The first psychiatrists, called alienists, developed a new treatment for the mentally ill. Their method of moral management focused on a dependence relationship between doctor and patient. The psychiatrist used his authority to get a grip on the inmate. He tried to influence his reasoning and subdue his passions.
The first alienists
In the history of psychiatry, the first half of the 19th century is described as the period of moral management. This is immediately linked with the names of the pioneers of French psychiatry, Philippe Pinel and Etienne Esquirol. However, moral management actually started in Britain in the second half of the 18th century. As early as 1758, William Battie made a plea for moral management of the insane. The concept of moral management had even greater impact when, in 1792, the Quakers, a religious sect dedicated to charitable works, formerly known as the Religious Society of Friends, started to practise moral management in their institution, the York Retreat, under the leadership of William Tuke.
The most potent remedy that the psychiatrist had for his moral management was the institution itself.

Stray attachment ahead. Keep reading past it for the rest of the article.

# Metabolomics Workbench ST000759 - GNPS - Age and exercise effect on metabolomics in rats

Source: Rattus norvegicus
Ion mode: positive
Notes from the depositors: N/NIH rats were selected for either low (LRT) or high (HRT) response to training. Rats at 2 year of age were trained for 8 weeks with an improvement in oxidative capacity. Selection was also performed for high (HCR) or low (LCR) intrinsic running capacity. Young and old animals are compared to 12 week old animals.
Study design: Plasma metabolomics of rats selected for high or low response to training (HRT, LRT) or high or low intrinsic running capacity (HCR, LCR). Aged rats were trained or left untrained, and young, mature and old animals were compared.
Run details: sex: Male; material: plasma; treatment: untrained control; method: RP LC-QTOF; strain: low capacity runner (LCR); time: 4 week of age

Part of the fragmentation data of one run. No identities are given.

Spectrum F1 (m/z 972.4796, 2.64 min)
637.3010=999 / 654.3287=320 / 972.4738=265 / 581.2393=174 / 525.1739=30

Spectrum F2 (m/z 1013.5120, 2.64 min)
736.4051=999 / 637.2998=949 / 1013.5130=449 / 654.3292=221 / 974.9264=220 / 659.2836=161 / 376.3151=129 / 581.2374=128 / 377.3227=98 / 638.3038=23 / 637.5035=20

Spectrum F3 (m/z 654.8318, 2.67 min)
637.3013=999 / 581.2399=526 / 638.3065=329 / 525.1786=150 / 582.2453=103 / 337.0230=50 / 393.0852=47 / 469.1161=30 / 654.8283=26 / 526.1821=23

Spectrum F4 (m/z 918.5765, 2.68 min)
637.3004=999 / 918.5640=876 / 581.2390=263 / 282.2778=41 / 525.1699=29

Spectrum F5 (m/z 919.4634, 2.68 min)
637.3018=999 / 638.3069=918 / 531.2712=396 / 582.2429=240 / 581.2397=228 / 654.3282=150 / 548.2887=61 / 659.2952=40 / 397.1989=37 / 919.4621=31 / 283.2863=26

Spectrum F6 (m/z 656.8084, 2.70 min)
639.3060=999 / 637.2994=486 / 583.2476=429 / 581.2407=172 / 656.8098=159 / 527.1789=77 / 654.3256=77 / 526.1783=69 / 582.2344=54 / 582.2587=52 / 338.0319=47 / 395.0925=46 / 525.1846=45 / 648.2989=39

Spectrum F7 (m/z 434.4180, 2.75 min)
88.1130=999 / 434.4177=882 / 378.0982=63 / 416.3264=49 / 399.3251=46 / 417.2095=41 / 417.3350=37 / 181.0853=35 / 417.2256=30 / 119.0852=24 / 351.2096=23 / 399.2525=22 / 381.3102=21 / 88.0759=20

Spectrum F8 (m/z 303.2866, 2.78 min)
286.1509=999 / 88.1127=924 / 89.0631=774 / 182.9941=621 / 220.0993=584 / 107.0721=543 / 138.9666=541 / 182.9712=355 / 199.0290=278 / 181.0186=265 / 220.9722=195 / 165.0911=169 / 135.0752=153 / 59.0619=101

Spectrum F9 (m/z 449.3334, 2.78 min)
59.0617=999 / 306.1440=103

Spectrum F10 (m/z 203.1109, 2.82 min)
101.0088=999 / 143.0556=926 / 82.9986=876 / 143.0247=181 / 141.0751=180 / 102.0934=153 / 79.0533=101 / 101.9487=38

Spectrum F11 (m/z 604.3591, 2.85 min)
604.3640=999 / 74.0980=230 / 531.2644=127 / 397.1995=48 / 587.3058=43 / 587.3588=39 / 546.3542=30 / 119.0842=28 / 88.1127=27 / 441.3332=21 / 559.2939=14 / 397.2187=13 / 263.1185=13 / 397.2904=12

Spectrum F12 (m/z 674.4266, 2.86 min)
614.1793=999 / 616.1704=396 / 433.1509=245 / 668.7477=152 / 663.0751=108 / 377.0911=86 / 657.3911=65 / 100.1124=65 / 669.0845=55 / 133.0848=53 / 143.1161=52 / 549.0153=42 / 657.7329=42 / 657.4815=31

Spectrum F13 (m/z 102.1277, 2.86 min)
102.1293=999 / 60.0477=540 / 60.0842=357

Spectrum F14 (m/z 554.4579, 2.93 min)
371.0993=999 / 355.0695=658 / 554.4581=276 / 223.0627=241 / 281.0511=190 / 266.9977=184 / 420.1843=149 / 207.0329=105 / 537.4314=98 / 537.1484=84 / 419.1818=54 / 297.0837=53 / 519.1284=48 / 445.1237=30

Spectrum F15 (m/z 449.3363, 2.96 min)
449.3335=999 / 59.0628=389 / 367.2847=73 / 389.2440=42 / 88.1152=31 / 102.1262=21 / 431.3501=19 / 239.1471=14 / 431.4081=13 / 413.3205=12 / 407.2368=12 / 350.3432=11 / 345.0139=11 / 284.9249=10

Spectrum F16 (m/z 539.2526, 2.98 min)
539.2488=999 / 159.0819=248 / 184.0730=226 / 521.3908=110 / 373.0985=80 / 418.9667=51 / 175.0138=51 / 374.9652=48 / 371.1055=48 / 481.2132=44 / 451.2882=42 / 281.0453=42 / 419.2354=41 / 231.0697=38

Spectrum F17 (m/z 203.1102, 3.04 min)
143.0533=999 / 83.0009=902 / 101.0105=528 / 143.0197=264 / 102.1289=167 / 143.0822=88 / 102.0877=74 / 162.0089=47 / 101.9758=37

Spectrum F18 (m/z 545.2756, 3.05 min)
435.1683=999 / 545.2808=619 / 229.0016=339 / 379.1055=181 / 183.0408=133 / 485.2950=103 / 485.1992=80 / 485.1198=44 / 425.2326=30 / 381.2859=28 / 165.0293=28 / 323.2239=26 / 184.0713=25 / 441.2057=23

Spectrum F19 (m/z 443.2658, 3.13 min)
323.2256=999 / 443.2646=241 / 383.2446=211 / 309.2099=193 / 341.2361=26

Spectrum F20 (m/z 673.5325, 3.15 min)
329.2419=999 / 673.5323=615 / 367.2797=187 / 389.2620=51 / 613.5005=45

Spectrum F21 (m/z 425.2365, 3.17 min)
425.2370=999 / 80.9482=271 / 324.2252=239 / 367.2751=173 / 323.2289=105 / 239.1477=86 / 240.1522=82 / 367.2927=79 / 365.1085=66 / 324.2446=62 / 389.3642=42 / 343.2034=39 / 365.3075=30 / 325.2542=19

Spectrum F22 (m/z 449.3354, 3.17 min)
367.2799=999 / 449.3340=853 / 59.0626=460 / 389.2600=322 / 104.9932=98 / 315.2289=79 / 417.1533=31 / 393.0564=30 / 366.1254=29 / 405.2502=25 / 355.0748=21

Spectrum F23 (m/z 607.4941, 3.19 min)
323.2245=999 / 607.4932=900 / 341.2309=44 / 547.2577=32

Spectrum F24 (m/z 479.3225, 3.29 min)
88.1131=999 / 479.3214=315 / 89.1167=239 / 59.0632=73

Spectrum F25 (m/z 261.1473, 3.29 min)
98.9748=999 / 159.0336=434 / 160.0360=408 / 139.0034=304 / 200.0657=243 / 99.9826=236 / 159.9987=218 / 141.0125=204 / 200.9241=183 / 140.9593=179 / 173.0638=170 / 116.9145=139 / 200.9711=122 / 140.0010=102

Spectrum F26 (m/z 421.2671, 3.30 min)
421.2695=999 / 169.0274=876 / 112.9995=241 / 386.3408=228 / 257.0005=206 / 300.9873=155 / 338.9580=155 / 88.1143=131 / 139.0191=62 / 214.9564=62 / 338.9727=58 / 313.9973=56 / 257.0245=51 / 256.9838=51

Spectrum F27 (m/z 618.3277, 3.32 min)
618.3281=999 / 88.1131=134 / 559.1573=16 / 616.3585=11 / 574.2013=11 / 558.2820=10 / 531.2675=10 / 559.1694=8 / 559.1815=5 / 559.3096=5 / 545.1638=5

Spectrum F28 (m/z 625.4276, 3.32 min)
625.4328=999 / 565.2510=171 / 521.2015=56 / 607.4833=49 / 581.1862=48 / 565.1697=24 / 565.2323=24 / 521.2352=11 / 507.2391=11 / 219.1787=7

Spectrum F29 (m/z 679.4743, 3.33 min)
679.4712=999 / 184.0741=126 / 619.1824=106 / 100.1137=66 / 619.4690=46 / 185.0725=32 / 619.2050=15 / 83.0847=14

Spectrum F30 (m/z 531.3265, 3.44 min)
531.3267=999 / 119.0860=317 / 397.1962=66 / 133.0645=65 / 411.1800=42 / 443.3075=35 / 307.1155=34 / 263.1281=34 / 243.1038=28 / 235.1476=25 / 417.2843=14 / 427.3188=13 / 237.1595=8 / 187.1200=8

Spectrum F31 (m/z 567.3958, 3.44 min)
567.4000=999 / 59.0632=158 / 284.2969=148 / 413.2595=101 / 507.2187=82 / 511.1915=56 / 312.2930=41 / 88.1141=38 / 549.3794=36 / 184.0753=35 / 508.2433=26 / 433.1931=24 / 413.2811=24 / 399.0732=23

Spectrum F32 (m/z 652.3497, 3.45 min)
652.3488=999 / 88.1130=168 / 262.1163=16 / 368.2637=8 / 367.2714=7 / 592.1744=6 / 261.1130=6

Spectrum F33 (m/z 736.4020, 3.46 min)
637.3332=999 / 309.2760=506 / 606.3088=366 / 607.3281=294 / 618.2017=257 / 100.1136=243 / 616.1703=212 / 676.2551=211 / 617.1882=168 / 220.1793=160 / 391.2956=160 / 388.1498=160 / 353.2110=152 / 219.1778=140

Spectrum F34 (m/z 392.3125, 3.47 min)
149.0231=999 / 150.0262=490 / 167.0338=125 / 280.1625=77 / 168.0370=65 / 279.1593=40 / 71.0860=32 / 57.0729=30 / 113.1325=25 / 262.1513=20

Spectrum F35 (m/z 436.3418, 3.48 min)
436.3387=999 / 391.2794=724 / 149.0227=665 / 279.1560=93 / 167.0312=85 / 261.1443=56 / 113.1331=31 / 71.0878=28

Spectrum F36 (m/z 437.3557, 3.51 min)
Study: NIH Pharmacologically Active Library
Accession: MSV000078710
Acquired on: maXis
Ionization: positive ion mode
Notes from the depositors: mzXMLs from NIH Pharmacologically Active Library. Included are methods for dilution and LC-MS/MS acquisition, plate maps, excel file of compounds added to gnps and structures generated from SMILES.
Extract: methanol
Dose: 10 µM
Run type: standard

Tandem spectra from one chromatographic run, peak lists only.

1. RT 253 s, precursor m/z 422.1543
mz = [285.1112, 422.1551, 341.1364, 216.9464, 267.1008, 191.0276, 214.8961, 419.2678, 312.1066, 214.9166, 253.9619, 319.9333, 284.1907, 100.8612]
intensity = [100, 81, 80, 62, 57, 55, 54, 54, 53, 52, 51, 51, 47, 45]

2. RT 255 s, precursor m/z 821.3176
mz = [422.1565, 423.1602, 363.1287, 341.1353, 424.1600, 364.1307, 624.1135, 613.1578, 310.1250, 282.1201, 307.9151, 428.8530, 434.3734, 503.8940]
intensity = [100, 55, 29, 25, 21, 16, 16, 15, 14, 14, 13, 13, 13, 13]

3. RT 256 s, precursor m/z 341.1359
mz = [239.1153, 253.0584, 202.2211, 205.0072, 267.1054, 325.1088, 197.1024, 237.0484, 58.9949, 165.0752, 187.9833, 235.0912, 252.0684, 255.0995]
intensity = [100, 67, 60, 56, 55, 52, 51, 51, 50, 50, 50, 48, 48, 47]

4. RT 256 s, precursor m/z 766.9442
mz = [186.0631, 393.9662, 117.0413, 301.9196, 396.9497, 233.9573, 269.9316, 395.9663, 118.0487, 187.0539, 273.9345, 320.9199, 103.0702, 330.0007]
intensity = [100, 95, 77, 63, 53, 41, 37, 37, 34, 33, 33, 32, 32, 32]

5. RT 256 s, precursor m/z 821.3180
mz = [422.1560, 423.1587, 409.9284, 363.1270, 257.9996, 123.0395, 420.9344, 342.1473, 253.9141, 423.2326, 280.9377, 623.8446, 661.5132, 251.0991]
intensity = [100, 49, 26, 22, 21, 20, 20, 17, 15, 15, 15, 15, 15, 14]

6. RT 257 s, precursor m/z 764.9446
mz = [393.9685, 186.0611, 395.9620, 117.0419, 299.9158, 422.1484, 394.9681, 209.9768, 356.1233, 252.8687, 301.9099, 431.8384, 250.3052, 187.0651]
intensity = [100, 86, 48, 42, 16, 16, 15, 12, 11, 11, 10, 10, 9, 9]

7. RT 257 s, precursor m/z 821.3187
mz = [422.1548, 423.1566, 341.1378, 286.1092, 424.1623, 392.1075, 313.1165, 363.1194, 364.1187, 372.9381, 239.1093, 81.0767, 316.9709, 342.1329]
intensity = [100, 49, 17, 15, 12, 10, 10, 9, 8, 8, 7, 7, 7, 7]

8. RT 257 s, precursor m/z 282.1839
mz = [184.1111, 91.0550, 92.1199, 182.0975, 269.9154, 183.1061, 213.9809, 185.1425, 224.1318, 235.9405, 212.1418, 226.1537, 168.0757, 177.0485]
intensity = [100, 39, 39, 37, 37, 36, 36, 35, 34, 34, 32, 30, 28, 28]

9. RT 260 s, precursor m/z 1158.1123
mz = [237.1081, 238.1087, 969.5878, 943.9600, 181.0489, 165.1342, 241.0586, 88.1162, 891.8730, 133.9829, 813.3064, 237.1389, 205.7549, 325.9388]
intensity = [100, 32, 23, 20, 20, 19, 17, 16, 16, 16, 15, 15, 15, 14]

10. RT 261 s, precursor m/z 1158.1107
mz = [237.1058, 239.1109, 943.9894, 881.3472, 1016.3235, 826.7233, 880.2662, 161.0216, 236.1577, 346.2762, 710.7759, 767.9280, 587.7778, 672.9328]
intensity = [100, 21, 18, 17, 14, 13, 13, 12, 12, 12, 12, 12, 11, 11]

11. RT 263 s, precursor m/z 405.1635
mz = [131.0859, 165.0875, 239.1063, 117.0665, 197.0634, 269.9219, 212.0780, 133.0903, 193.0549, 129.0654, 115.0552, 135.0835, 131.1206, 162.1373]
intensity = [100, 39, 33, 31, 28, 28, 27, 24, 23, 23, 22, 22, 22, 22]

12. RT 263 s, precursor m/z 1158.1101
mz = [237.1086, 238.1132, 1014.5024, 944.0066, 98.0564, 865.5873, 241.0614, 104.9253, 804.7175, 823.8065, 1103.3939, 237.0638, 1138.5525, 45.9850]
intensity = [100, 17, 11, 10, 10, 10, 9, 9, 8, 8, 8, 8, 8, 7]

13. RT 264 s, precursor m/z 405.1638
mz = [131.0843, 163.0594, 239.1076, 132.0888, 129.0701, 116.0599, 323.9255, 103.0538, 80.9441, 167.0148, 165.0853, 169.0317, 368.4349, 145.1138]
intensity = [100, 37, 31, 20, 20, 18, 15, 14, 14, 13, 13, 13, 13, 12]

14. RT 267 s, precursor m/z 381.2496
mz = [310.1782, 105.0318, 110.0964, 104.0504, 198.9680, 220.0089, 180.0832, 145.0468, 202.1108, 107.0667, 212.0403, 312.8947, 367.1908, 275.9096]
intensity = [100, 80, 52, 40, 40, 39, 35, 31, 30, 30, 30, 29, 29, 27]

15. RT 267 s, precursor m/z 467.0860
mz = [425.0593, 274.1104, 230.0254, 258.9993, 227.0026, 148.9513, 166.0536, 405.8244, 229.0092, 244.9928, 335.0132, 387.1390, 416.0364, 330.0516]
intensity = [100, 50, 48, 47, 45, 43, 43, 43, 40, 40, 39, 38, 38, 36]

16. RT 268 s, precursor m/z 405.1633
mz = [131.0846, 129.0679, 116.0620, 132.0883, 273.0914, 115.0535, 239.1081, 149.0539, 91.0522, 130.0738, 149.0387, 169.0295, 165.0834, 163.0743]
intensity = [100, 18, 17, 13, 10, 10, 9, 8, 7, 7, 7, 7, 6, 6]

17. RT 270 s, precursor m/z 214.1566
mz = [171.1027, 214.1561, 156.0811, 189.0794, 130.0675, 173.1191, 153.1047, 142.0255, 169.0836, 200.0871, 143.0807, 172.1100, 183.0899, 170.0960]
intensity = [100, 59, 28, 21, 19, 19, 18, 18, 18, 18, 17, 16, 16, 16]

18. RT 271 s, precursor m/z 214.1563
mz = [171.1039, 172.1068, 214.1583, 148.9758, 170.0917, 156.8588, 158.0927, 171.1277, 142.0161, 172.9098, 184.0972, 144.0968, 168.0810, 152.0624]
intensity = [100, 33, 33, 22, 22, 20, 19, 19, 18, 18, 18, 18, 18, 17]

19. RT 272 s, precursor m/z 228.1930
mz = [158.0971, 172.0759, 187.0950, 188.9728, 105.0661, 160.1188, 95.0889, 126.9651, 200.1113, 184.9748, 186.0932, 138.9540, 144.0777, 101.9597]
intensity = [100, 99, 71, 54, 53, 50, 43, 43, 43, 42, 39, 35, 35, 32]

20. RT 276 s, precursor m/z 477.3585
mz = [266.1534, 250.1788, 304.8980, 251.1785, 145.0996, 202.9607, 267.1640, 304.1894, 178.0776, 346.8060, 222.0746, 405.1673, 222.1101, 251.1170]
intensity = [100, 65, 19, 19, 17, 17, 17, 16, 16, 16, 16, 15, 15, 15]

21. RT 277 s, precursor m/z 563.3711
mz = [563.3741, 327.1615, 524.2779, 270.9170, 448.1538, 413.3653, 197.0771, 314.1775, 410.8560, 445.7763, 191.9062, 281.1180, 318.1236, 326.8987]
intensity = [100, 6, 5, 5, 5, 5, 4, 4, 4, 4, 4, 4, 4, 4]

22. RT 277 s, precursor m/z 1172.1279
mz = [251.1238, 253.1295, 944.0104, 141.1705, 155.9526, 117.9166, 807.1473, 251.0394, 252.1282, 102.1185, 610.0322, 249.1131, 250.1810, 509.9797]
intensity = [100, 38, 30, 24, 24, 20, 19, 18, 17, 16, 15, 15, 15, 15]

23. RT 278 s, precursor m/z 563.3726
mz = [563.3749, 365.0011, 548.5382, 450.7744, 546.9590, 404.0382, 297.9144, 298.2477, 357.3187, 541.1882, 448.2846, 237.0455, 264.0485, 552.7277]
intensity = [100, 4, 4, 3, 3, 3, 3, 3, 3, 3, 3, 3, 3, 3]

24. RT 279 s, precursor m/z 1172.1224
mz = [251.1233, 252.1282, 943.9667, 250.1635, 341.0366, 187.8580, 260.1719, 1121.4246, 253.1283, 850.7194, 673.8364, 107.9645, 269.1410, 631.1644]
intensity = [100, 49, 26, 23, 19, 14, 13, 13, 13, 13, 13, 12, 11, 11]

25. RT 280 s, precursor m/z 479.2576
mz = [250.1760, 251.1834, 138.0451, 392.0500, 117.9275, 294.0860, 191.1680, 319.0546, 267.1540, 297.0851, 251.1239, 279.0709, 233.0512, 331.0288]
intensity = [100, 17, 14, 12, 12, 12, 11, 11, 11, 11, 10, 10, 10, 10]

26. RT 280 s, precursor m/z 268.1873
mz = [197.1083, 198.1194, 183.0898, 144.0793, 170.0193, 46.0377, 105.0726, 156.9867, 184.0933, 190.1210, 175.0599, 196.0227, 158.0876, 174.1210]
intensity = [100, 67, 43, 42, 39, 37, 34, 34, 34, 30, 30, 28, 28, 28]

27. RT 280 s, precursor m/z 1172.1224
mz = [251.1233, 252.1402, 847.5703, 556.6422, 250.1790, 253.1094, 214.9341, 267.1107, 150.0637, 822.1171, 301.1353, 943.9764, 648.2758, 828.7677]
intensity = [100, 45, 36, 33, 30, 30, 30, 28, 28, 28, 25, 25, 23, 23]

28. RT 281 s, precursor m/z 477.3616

However, Pinel was the first person to make a thorough study of moral management and to apply it. This was due to the changed political and philosophical climate in post-revolutionary France. Esquirol, one of his students, developed the ideas and contributed in large measure to the first French law for the treatment of the insane, which was introduced in 1830. Moral management aims to adopt a non-somatic approach.
It is a form of psychological manipulation in which passions, or emotions, play a key role. According to Pinel, the mentally deranged patient had to be subjugated by manoeuvring him into a close relationship of dependence on someone who was physically and morally superior. This person had to try to obtain an irresistible grip on the mentally ill patient, in order to influence his reasoning and subdue his passions. The physician-psychiatrist was the obvious choice for this position of authority.
The most potent remedy that the psychiatrist had for his moral management was the institution itself. The fabric of the asylum and, in particular, the house rules had to be organized in such a way that they strengthened the power exerted by the physician over the inmates.